A proposal by the Port Authority of New York and New Jersey to hike Hudson River crossing tolls is being questioned by Govs. Chris Christie and Andrew Cuomo, but is winning praise from construction and labor representatives, who see the increased revenue boosting the economy, creating jobs, and repairing the region’s transportation infrastructure.
The bistate agency announced Friday that tolls paid by E-ZPass drivers on Port Authority crossings would increase from $8 to $12 next month, and off-peak tolls would go from $6 to $10. In 2014, both those tolls would increase another $2. Drivers who pay cash would see a hike from $8 to $15 this year, and another $2 in 2014.
PATH tickets also will increase, rising from $1.75 to $2.75.
The Utility and Transportation Contractors Association supports the toll increase and said the revenue “is necessary to keep the Port Authority’s facilities in good repair, and to carry out its job-producing capital construction program.”
Bob Briant, CEO of the UTCA, said in a statement some of new revenues will pay for raising the height of the Bayonne Bridge to bring larger ships into the port, “which will lead to further revenue for the metropolitan region, while generating additional jobs.” And he said the money will help tackle long-deferred improvement to the George Washington Bridge, Lincoln Tunnel and Port Authority Bus Terminal, in New York.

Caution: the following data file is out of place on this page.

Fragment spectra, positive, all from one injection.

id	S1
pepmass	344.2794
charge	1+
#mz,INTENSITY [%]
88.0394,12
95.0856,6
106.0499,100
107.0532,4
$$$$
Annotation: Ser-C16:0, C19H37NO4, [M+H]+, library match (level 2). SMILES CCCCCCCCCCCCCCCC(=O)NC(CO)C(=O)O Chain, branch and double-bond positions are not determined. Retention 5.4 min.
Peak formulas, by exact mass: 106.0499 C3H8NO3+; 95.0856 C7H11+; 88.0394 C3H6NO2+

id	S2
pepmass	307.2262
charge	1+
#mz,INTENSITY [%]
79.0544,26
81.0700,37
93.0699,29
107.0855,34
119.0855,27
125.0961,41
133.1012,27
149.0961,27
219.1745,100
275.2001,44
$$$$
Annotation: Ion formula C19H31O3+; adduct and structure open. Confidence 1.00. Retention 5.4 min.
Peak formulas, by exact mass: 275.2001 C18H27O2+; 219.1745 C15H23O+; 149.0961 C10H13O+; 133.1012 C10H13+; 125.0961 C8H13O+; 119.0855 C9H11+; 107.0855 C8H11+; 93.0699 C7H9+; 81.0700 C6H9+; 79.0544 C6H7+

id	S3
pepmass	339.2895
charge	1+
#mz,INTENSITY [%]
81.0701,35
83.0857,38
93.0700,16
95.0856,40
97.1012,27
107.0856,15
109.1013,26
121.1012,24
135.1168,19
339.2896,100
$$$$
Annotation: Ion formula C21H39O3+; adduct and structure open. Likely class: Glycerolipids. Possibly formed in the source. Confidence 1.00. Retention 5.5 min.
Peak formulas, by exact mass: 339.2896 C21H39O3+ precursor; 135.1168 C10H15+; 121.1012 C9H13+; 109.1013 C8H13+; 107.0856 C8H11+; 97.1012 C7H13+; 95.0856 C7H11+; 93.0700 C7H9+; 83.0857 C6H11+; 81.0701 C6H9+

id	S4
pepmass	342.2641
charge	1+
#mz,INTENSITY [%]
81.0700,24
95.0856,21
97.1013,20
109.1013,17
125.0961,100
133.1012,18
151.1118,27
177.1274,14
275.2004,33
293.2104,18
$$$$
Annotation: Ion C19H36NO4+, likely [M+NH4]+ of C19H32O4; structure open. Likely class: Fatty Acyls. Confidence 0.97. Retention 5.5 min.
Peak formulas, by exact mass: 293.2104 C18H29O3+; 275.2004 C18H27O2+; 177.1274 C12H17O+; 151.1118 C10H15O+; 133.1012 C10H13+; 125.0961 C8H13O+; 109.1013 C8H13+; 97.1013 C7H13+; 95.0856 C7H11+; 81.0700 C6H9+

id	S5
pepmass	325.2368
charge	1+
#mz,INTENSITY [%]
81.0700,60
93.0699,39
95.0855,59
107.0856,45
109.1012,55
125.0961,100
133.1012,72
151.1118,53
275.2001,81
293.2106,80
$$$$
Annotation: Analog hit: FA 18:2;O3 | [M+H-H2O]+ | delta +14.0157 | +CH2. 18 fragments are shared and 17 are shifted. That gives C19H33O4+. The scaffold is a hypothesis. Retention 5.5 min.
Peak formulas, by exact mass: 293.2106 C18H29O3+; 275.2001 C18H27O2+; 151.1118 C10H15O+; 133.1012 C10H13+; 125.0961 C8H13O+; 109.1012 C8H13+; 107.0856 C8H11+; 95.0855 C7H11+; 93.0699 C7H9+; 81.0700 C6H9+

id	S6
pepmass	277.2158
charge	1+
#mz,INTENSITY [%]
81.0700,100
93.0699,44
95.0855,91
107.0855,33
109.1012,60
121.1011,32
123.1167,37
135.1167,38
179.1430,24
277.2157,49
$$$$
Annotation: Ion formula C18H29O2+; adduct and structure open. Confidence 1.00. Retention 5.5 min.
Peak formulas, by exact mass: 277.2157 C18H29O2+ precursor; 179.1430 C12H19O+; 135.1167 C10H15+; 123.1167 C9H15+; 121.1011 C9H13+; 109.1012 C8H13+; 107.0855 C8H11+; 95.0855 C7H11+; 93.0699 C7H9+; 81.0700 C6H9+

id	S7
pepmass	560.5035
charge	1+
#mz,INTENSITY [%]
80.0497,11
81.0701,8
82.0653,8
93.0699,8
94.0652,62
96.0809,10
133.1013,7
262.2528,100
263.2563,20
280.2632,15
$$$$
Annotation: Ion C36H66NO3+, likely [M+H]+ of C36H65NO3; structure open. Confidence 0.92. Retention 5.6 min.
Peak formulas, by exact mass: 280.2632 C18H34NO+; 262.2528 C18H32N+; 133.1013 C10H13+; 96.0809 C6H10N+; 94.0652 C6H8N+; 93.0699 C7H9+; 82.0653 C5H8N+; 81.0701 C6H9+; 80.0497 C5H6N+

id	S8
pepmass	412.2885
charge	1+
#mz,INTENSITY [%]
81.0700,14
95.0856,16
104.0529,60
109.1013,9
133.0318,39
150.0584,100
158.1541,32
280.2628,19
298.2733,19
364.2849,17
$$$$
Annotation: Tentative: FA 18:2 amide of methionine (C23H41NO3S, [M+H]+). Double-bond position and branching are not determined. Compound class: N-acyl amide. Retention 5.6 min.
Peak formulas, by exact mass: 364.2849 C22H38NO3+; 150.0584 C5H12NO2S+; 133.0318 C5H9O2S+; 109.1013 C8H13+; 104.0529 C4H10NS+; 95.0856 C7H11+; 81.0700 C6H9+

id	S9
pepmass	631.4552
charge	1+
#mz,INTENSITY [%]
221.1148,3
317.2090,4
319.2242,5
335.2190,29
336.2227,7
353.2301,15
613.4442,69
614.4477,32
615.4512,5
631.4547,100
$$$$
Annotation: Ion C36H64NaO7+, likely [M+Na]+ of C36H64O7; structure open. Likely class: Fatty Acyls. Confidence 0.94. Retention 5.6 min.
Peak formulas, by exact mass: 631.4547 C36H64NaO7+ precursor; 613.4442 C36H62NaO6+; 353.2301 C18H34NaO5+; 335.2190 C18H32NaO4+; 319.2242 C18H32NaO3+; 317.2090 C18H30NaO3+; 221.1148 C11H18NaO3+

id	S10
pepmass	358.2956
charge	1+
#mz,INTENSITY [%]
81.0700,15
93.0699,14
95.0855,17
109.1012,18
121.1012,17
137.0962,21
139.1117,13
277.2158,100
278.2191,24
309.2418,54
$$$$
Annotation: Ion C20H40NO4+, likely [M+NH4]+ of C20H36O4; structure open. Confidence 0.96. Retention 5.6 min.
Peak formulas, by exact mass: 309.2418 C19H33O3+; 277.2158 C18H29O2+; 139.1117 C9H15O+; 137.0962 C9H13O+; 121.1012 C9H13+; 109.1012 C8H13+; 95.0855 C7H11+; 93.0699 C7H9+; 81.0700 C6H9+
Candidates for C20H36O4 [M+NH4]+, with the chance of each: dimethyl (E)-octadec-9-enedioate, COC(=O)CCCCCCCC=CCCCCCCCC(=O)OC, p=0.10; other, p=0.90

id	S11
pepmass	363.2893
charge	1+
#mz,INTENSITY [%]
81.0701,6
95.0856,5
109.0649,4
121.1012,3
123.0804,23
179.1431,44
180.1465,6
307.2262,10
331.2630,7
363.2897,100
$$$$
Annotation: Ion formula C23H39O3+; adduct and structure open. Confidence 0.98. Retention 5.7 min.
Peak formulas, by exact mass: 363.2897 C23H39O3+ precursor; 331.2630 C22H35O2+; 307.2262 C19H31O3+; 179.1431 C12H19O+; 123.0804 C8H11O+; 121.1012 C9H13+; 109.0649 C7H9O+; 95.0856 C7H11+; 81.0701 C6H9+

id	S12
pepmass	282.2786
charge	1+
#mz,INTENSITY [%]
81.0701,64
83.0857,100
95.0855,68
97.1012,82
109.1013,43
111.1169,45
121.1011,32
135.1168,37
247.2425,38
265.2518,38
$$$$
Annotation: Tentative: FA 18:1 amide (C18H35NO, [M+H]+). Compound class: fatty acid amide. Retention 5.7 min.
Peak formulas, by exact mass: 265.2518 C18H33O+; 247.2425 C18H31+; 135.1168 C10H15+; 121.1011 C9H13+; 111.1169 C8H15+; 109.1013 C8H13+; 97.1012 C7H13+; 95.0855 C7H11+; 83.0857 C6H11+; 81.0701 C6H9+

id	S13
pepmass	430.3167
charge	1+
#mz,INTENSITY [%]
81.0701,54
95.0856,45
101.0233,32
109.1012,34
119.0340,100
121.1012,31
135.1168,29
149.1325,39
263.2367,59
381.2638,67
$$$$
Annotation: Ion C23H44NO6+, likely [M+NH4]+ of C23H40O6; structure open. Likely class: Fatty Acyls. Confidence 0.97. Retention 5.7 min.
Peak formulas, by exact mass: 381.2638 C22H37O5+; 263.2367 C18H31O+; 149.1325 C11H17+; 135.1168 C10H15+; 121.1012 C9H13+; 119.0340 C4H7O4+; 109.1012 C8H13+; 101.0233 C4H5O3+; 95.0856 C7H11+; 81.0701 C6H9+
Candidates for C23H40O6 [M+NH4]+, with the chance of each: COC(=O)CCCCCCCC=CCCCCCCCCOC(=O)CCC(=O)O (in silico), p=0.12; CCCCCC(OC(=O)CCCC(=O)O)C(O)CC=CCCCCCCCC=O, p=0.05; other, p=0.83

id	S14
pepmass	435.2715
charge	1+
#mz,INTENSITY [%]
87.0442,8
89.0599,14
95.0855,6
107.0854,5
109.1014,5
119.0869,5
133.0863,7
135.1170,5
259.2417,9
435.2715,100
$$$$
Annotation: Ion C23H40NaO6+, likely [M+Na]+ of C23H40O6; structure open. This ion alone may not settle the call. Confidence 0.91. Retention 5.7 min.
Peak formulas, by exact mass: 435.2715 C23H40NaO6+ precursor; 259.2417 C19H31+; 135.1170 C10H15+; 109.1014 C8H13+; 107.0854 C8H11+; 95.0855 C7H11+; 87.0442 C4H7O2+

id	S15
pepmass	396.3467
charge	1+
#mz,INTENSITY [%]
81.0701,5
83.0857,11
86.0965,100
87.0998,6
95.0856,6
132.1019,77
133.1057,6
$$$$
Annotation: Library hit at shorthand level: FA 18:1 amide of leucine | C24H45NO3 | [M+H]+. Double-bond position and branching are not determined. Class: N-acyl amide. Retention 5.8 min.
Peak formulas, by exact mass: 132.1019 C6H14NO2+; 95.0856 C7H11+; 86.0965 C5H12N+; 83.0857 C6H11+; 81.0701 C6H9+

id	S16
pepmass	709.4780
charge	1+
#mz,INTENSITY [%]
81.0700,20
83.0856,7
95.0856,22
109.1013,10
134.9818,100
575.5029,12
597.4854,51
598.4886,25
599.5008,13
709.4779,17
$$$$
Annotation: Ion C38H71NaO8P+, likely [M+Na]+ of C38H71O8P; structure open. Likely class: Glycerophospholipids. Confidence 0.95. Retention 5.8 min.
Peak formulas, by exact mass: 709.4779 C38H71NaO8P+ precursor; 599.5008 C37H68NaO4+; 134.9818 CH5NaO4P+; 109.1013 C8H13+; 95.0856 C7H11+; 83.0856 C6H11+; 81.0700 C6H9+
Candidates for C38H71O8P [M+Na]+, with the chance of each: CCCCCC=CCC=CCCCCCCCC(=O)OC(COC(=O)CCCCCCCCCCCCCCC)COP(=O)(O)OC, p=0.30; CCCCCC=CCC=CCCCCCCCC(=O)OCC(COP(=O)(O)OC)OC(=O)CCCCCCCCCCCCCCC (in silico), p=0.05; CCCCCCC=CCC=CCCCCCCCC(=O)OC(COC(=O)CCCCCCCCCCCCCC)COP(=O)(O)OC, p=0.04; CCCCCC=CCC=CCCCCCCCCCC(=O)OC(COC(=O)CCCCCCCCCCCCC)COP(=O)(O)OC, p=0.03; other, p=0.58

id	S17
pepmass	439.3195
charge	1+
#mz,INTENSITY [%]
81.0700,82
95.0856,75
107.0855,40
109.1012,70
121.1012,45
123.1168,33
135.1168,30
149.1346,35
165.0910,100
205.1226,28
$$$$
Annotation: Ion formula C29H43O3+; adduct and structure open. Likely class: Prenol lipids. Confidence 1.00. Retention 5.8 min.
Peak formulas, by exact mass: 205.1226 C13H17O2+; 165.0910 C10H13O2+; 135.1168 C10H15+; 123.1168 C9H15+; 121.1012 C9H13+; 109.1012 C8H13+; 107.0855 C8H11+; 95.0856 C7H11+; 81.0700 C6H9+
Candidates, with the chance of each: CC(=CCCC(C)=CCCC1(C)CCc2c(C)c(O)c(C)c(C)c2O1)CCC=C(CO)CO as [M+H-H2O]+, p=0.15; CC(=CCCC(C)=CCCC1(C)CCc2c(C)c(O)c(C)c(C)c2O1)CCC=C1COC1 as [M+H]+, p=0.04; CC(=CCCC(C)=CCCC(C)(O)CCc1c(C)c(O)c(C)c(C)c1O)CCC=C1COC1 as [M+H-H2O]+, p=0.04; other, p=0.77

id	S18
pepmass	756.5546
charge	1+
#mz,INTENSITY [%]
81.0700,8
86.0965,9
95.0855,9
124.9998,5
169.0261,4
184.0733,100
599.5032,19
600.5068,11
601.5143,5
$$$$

The New Jersey Building Laborers District Council, which represents nine unions and 5,000 members in New Jersey, also supports the Port Authority’s 10-year capital plan and the proposed toll increase. The council said its members work on commercial, institutional and general building construction, and view the Port Authority’s plans “as a catalyst of economic development and growth in the region.”
In a statement, José Colon, business manager for the council, said since Sept. 11, “the Port Authority has focused much more resources into keeping the public safe and secure; at the same time, the population and level of transportation activity has grown. The proposed Port Authority’s capital plan sets us in the right direction to grow and flourish in the future.”
“You’re kidding, right?”
But the governors, who have veto power over the agency, have been less supportive. In a public appearance today, Christie said his first reaction to the toll hikes was “You’re kidding, right?”
In a joint statement Friday, the two governors said, “While we understand the Port Authority leadership’s concerns about a potential downgrade to its bond rating if toll increases are not instituted, our primary concern with this proposal is its impact on our respective states’ residents and commercial users of the crossings.”
Jack Kocsis Jr., CEO of the Building Contractors Association of New Jersey
and the Associated General Contractors of New Jersey, said in a press release he supports the toll hikes.
“Not only is the Port Authority infrastructure necessary for the safe transport of our residents, but it is the foundation of our regional economy,” he said. “The construction projects that will be supported by the Port Authority’s proposal will create thousands of jobs and provide opportunities for businesses large and small.”